If we choose then this shows that is a standard Brownian motion, with quadratic variation given by (8). Bilinearity of covariations can be applied,
Substituting back in , rearranging this expression gives the following for the covariation of the correlated Brownian motions,
In particular, independent Brownian motions have zero covariation.
Existence of Quadratic Variations
It remains to prove that the quadratic variations and covariations defined by Theorem 1 do indeed exist, and then that the integration by parts formula is satisfied. In fact, it is easier to first define to be the unique process satisfying equation (6), and then show that the limit stated by Theorem 1 holds. It follows directly from this definition that is a cadlag adapted process. Taking then it is enough to prove the limit . The corresponding limit for the covariation will follow from the polarization identities and .
The method of proof will be to express as a stochastic integral, so that the dominated convergence theorem can be used to show that this tends to zero as the mesh of the partition vanishes. Fixing a time and partition , as in equation (3), the square of the change in across an interval, , can be rearranged as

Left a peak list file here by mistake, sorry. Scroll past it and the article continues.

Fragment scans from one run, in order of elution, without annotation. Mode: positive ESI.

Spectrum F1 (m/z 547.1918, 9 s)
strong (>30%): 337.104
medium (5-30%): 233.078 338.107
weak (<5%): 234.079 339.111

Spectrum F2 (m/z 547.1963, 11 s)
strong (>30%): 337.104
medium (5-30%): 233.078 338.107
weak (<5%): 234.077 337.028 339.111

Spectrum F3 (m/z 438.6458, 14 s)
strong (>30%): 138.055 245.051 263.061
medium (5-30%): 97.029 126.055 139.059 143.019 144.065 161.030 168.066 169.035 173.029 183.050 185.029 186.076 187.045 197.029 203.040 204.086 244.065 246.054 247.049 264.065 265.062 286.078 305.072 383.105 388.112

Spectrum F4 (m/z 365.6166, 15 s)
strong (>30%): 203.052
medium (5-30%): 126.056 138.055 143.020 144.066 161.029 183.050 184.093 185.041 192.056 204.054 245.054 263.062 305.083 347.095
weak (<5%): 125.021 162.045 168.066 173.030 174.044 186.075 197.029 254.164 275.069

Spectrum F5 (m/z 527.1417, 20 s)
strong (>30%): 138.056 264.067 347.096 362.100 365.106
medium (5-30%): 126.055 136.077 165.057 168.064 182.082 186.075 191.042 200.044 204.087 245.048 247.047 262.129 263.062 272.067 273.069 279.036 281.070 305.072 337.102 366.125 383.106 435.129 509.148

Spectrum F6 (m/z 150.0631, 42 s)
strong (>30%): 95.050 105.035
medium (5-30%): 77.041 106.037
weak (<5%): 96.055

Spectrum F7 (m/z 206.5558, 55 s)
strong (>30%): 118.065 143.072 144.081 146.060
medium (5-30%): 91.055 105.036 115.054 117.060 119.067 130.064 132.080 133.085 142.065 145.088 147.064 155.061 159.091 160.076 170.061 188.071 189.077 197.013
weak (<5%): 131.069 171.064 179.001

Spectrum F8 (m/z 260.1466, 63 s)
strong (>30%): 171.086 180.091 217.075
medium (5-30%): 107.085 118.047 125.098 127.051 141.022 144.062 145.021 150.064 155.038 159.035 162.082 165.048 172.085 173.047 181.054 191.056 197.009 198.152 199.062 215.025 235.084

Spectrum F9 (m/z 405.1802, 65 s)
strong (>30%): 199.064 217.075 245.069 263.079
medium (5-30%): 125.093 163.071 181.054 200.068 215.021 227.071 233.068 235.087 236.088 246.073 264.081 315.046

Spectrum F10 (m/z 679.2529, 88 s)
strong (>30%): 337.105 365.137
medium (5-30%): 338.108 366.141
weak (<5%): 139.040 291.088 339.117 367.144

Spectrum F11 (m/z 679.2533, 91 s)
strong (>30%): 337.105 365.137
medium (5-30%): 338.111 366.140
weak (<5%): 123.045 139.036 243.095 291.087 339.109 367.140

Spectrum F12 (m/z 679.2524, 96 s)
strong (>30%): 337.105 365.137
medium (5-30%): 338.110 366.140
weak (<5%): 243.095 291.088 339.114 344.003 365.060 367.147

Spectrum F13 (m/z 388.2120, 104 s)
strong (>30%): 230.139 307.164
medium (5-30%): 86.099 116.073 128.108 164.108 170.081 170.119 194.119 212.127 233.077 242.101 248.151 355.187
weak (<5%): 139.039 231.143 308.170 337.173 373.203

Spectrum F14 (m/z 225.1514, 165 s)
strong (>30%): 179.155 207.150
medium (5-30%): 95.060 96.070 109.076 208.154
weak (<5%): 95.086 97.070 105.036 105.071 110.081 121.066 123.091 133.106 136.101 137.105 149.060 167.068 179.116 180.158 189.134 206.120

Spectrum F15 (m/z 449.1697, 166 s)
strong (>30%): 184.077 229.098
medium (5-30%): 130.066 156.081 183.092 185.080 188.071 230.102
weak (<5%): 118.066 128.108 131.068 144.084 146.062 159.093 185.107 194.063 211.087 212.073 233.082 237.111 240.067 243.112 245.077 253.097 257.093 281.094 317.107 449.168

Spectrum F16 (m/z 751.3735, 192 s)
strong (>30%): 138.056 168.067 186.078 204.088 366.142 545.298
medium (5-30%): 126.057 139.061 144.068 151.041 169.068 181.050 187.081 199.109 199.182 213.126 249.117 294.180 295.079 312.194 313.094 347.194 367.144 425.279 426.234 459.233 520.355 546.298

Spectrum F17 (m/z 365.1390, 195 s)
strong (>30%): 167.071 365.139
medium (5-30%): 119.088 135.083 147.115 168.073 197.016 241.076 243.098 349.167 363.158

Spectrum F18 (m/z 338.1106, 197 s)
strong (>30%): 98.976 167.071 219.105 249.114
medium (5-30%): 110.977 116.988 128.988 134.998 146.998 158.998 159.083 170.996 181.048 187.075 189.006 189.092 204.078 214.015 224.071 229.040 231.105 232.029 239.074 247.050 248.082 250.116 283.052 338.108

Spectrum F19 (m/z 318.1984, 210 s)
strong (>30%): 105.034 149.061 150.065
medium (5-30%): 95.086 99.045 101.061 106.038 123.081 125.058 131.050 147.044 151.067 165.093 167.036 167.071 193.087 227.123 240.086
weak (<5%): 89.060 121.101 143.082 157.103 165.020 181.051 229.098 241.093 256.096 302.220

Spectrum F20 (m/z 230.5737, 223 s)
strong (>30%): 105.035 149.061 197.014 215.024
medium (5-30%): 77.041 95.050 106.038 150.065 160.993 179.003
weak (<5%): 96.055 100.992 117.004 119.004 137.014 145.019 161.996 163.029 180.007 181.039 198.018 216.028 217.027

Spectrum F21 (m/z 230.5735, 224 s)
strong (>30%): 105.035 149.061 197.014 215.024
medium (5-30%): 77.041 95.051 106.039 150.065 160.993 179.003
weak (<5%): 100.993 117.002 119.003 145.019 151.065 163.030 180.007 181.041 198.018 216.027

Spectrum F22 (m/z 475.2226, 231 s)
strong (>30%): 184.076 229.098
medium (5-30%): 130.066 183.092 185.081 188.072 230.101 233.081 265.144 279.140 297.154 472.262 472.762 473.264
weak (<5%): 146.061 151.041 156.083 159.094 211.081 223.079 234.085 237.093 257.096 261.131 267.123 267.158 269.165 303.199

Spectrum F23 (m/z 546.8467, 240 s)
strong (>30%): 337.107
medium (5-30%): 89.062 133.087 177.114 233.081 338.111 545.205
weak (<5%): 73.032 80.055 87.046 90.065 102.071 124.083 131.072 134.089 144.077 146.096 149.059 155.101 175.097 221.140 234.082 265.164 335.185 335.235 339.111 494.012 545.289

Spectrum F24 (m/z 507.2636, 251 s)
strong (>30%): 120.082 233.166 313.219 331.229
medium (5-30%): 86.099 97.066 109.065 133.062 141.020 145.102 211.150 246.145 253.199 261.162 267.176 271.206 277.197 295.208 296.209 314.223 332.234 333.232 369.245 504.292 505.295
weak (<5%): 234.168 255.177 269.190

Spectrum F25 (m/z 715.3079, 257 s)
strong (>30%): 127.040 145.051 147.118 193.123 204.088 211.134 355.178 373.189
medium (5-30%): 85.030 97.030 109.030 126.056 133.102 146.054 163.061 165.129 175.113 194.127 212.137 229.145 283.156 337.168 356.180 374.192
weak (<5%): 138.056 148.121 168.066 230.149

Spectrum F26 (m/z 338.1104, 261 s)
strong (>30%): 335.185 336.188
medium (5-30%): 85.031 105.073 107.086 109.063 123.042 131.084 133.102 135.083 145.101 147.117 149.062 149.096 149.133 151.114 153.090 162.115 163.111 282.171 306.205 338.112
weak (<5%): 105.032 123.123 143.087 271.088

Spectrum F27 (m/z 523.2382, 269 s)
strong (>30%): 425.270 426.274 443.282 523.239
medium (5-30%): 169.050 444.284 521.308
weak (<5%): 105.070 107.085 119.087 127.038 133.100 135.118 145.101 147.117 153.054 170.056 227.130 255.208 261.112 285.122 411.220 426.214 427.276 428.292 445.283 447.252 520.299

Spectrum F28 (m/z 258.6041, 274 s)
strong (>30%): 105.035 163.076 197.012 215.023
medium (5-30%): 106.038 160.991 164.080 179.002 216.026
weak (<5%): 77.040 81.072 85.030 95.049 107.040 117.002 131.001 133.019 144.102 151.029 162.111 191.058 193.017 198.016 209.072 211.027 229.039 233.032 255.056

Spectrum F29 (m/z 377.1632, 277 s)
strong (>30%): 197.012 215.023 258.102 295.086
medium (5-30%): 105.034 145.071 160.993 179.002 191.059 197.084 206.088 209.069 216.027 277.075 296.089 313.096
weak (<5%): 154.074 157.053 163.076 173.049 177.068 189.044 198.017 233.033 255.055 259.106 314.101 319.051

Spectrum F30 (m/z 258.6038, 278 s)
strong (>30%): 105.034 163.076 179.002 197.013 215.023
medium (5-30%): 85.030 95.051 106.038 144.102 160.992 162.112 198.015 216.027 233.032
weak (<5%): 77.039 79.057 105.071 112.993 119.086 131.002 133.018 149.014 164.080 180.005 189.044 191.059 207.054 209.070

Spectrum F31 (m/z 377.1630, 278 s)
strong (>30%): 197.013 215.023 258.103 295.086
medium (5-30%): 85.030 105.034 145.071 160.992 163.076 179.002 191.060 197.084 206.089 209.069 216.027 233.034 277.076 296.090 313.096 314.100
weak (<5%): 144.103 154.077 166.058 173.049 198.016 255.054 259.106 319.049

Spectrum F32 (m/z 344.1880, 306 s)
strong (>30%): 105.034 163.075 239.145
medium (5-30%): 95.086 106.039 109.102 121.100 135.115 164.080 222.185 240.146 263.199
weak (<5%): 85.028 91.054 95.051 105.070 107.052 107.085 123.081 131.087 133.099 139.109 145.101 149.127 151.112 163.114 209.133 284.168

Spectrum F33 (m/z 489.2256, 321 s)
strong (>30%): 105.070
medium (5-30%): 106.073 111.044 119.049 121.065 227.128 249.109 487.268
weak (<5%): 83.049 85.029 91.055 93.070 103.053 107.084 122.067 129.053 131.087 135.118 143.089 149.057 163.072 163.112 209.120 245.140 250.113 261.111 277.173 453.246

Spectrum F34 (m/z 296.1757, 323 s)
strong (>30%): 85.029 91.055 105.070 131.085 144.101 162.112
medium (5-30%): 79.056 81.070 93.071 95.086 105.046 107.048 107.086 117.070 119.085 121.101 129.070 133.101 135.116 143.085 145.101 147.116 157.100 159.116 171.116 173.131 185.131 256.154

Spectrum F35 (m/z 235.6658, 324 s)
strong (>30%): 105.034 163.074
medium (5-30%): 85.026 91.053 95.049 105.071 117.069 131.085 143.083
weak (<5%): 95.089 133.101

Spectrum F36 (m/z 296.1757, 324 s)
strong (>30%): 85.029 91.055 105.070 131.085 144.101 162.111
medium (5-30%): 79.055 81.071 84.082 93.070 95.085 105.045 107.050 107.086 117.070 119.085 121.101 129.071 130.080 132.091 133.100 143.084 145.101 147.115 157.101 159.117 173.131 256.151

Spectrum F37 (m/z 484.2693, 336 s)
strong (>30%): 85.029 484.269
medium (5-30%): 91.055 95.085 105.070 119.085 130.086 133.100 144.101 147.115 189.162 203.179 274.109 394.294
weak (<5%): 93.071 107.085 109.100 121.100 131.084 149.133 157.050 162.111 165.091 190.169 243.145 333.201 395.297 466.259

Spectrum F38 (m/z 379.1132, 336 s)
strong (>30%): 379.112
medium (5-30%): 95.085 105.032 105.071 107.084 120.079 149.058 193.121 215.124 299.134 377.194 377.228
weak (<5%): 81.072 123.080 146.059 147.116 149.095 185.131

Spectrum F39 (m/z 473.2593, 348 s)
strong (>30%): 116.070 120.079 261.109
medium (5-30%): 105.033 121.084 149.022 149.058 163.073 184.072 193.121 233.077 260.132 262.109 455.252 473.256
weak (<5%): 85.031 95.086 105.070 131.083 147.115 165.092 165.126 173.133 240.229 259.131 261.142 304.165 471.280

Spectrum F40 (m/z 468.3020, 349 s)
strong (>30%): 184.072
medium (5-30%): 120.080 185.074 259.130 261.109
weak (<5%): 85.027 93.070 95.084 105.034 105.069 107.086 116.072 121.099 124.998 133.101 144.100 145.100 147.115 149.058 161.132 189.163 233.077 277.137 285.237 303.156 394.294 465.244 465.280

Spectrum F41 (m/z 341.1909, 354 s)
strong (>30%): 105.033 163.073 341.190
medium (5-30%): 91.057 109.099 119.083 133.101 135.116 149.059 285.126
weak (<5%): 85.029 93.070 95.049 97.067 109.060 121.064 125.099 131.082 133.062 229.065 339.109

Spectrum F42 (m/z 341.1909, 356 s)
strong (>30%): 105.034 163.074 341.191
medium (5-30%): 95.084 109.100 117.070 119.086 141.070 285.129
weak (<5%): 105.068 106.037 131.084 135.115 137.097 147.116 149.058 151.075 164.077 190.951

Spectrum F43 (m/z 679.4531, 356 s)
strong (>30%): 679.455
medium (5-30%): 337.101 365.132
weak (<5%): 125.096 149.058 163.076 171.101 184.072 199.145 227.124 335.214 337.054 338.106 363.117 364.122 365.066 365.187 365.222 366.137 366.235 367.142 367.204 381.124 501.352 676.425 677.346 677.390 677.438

The last term on the right can be expressed as the integral of with respect to between the limits and . Also substituting in the integration by parts formula (7) for the first two terms,
If we sum this expression over , then the integrand in the final term becomes
giving the following expression for the quadratic variation along a partition
Now, let be a sequence of such partitions whose mesh goes to zero as . It is clear from the left continuity of that . Furthermore, , which is locally bounded. Then, the dominated convergence theorem says that , converging ucp and in the semimartingale topology. Putting this into (9) gives as required.
This proves the result in the case where everywhere for all . The final thing to do is to generalize to the case where only goes to zero in probability. However, in that case it is possible to pass to a subsequence satisfying for all . The Borel-Cantelli lemma guarantees that almost everywhere for all . The above proof then shows that , converging ucp and in the semimartingale topology. Then, by this same argument, every subsequence of itself has a subsequence converging to . As the cadlag processes under the ucp and semimartingale topologies is a metric space, this is enough to guarantee convergence of the original sequence.